On Tuesday, famed evolutionary scientist and atheist Richard Dawkins' new book — a memoir called An Appetite for Wonder: The Making of a Scientist — will be published here in the United States. (It came out in the United Kingdom on September 12.) Spanning the years from Dawkins' birth in Kenya in 1941 to the publication of his bestseller The Selfish Gene in 1976, the book tells the story of how Dawkins fell in love with learning and then science.
Dawkins is a controversial public figure. Last year, when I interviewed Dawkins at NPR's Washington headquarters, I found myself in keen disagreement with his style of religion-bashing. And only just last month he caused a furor when he tweeted this message:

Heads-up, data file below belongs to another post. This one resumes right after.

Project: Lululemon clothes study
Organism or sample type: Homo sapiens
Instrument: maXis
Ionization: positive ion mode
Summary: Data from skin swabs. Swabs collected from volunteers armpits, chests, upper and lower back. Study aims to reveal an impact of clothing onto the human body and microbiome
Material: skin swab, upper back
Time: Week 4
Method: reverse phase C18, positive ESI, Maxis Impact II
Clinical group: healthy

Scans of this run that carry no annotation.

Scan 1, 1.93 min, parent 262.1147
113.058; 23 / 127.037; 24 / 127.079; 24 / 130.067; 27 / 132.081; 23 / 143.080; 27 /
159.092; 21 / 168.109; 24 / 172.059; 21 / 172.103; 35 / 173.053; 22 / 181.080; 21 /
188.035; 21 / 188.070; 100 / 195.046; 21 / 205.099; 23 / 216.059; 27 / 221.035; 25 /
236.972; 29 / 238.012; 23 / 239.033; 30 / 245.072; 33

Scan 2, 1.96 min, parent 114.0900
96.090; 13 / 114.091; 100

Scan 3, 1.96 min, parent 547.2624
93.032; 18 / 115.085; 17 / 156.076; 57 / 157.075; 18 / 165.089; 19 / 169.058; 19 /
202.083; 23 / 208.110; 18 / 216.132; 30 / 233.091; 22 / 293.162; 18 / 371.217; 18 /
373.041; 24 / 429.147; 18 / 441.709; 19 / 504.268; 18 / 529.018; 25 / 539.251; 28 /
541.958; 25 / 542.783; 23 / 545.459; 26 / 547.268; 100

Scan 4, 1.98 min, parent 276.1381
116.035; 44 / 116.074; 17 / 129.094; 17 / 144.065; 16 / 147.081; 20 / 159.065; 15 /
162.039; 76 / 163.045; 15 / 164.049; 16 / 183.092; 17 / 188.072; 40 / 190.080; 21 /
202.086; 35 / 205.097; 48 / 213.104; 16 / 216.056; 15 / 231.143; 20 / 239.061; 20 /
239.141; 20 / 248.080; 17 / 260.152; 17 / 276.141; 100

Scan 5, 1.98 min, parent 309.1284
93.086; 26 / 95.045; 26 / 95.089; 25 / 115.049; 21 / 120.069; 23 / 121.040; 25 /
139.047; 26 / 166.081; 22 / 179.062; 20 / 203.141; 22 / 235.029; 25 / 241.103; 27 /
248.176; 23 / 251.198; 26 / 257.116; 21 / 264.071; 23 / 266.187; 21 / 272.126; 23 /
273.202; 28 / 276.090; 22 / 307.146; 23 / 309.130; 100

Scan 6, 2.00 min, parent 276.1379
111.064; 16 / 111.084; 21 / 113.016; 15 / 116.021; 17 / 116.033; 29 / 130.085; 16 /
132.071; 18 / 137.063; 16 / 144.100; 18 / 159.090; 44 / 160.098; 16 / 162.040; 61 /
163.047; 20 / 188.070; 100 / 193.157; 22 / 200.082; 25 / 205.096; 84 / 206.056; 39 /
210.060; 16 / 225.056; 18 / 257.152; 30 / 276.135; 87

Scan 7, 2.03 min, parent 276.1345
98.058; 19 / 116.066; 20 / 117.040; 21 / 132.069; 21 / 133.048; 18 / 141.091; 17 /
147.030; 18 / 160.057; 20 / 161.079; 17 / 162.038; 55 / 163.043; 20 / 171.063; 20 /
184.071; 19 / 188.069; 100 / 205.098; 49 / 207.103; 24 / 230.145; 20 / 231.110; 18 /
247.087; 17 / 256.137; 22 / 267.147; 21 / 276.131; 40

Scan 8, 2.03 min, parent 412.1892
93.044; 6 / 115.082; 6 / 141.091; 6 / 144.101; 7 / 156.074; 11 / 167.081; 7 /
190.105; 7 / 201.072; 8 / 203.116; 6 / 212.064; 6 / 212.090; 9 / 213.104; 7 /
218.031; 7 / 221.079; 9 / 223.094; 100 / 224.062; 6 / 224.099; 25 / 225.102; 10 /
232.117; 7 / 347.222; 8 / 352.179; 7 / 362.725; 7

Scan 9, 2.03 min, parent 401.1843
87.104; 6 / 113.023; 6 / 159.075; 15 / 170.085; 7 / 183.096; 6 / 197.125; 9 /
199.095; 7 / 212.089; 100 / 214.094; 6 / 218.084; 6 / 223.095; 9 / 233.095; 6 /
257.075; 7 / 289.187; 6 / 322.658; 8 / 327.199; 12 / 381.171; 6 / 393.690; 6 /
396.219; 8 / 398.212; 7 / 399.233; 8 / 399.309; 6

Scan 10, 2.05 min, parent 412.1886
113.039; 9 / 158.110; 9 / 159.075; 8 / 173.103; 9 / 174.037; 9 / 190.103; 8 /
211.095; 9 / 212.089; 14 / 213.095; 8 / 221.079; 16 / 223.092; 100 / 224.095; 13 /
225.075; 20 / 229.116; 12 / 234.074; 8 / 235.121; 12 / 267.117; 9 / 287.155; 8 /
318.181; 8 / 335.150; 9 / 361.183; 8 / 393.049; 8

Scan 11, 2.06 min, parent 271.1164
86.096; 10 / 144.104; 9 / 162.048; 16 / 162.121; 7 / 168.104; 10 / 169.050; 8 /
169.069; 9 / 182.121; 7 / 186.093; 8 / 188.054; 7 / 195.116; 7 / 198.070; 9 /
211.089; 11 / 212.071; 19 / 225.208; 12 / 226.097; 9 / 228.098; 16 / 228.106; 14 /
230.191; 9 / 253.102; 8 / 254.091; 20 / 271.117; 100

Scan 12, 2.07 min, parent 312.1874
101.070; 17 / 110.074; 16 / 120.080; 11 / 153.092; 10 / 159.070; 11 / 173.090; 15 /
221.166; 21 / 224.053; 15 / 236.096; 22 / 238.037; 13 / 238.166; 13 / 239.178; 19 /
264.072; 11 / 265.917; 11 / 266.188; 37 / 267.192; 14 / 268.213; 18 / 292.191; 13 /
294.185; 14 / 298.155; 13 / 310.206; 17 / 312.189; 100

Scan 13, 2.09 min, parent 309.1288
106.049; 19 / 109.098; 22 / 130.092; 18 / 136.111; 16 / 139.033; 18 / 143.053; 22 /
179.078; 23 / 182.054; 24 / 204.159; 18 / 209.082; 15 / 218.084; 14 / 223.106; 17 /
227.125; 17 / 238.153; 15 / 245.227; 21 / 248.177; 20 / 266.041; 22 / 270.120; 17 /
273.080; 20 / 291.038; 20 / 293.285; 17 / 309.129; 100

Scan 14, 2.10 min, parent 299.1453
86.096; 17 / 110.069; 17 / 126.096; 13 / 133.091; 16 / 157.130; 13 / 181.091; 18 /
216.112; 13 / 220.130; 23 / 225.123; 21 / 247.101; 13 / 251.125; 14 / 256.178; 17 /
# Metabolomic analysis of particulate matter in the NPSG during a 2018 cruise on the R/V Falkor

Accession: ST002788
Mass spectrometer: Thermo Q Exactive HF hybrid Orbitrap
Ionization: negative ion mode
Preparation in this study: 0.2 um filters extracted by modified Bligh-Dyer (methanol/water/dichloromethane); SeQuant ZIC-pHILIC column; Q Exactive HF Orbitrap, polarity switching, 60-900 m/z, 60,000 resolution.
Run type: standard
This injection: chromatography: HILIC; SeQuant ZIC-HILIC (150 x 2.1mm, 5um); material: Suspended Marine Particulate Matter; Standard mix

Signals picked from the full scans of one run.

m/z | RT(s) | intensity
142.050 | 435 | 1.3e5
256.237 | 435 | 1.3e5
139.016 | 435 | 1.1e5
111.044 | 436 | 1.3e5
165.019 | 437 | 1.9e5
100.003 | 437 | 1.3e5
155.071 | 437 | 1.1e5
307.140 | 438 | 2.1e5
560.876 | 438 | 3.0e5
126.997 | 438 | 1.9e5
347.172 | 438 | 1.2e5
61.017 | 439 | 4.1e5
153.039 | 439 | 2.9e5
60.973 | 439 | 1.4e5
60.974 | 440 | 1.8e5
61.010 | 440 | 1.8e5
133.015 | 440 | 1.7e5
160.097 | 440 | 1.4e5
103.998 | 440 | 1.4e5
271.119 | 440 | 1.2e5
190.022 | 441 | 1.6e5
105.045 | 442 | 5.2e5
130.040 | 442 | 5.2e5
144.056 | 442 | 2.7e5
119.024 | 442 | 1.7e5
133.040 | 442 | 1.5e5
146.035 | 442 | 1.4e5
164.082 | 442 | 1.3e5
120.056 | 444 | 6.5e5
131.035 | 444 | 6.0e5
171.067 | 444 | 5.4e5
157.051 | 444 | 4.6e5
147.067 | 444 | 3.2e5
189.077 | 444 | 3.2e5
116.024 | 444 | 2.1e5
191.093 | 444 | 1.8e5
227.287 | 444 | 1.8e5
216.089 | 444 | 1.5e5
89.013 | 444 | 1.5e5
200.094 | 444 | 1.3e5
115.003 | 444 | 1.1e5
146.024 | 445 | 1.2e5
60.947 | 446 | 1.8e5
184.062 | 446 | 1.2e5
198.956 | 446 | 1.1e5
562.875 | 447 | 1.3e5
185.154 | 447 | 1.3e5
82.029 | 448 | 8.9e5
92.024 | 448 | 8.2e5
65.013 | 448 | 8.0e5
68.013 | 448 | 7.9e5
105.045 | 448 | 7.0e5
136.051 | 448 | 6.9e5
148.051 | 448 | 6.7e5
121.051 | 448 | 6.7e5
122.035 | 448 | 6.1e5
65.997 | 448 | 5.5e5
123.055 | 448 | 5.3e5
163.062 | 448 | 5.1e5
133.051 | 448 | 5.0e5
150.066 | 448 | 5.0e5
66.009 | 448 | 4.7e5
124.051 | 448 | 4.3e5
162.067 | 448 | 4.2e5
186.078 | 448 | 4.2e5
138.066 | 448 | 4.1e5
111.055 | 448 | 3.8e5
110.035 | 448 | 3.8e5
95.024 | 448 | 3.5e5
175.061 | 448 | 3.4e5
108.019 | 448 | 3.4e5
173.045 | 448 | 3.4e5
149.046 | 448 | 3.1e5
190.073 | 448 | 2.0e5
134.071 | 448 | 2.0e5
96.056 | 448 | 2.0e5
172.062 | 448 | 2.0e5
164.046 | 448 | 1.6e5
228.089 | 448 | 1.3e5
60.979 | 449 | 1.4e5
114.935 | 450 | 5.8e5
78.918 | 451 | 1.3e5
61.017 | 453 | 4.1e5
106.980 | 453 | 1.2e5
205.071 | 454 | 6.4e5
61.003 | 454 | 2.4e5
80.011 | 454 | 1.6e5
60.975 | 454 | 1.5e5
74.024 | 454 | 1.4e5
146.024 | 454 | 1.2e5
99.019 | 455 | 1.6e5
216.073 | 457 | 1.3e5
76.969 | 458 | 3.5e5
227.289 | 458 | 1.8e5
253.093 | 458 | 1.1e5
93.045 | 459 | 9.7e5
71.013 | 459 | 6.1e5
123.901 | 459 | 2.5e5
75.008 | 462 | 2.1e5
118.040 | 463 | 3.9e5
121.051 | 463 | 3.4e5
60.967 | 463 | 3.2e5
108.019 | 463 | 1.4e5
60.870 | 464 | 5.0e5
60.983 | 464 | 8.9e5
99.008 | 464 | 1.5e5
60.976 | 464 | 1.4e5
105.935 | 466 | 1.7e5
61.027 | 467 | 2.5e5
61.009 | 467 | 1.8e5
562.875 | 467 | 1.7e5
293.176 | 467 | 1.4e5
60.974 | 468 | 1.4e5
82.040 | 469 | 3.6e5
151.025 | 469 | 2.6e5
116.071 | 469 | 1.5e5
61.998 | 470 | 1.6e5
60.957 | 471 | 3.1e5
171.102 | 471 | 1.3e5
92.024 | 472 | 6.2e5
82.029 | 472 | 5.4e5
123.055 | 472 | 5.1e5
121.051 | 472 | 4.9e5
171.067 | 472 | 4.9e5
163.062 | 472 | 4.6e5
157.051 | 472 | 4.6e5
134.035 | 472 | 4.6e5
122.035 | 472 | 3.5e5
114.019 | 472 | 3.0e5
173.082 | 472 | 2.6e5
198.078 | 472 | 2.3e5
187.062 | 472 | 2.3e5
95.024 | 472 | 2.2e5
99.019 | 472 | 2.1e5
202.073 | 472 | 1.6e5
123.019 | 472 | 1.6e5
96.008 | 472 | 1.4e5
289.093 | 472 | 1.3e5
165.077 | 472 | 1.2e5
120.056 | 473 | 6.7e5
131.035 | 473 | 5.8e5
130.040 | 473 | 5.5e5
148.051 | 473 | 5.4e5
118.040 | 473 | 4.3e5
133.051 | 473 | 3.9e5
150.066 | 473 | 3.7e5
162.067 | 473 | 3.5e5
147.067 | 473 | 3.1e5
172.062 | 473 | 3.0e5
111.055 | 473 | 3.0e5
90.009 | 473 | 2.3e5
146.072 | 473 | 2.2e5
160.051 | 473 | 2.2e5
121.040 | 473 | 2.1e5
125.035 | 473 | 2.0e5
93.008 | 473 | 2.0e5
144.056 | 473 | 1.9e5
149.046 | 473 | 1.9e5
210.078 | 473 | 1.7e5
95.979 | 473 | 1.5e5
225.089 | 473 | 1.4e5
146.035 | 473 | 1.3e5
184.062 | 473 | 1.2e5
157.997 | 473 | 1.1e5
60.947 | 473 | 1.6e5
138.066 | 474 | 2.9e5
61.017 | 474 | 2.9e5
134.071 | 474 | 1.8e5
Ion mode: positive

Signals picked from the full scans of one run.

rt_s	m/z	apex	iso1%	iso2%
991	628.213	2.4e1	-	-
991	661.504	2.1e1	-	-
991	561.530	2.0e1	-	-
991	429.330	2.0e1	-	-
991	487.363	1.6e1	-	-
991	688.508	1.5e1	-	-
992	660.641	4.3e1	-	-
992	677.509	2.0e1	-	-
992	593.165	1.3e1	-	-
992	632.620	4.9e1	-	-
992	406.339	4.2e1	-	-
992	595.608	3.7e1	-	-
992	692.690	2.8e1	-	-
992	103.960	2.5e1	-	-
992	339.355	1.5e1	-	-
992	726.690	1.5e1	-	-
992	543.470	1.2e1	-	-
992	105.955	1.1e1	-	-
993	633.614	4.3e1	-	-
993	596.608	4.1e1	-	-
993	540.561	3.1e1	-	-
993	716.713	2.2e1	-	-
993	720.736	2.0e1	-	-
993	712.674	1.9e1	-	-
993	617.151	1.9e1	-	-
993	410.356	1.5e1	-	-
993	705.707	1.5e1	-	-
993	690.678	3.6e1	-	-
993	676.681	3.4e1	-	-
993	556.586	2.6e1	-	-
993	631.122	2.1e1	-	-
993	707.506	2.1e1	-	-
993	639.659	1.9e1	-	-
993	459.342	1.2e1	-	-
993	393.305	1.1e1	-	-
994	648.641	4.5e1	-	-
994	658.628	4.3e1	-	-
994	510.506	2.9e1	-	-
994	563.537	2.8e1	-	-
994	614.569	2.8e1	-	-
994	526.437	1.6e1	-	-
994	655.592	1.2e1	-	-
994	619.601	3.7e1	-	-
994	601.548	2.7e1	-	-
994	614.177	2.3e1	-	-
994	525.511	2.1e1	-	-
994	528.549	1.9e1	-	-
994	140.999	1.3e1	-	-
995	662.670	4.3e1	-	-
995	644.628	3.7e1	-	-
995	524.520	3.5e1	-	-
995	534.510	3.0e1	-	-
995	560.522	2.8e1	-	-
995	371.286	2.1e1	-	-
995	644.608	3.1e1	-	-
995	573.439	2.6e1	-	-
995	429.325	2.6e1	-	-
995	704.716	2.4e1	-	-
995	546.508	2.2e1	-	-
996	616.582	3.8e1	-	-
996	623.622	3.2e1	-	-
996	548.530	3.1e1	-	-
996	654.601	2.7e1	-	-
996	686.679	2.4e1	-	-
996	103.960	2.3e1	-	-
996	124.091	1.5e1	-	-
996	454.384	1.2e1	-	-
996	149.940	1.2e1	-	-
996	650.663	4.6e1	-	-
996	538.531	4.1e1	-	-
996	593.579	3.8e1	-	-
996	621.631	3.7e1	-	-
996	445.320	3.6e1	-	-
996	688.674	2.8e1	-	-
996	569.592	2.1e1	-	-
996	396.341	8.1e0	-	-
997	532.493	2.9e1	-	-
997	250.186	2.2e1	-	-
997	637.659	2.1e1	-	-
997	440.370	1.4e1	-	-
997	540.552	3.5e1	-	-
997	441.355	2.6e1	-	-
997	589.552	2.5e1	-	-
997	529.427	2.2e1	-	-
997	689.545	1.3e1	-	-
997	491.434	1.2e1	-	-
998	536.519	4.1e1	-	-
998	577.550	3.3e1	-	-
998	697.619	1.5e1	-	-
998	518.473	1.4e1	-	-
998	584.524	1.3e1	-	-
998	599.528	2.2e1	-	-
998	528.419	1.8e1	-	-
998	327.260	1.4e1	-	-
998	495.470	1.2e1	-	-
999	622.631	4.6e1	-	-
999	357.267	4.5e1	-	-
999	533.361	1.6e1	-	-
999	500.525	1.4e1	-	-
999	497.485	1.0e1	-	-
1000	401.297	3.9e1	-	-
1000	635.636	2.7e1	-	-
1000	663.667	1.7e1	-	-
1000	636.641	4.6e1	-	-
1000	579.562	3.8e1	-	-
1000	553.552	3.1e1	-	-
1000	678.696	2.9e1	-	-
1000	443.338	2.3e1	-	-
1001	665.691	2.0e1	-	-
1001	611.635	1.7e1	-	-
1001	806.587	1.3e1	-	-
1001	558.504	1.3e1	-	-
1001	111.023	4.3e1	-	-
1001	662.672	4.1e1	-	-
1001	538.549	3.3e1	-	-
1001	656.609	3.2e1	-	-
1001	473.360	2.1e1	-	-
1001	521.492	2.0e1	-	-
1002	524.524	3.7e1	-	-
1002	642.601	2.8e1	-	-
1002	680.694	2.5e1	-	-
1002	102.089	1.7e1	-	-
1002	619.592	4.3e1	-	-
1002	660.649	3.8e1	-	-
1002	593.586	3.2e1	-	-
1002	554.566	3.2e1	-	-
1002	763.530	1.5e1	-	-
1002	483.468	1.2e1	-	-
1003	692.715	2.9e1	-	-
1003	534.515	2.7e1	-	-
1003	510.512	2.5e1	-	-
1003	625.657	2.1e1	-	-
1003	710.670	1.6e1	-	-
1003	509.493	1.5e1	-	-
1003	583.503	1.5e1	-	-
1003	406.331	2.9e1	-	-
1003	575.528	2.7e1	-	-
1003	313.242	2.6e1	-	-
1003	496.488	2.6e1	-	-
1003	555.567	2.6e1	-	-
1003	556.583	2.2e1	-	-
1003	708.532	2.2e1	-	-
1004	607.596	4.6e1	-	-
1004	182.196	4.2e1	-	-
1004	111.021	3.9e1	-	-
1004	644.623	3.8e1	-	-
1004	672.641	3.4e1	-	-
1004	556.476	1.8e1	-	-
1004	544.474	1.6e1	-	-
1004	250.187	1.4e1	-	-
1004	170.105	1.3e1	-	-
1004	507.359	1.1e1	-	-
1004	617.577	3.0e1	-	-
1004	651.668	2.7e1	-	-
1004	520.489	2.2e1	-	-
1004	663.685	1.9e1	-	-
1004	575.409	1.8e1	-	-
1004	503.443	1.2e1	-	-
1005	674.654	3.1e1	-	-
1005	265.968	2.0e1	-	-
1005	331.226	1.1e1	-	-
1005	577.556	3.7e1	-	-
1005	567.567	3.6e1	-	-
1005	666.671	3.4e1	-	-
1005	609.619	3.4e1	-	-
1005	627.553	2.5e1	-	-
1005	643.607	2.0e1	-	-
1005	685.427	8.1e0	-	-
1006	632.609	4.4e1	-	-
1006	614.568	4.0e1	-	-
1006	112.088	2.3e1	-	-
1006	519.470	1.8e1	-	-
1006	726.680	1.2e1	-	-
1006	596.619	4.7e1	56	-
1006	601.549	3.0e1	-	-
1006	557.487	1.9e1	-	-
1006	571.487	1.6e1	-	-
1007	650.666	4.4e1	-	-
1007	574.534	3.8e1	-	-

All the world's Muslims have fewer Nobel Prizes than Trinity College, Cambridge. They did great things in the Middle Ages, though.
So, I approached An Appetite for Wonder with some trepidation. Indeed, the book was lampooned in The Guardian's "digested read" feature as boastful and arrogant. But what I discovered was something quite different. It's a memoir that is funny and modest, absorbing and playful. Dawkins has written a marvelous love letter to science.
Written By: by Barbara J. King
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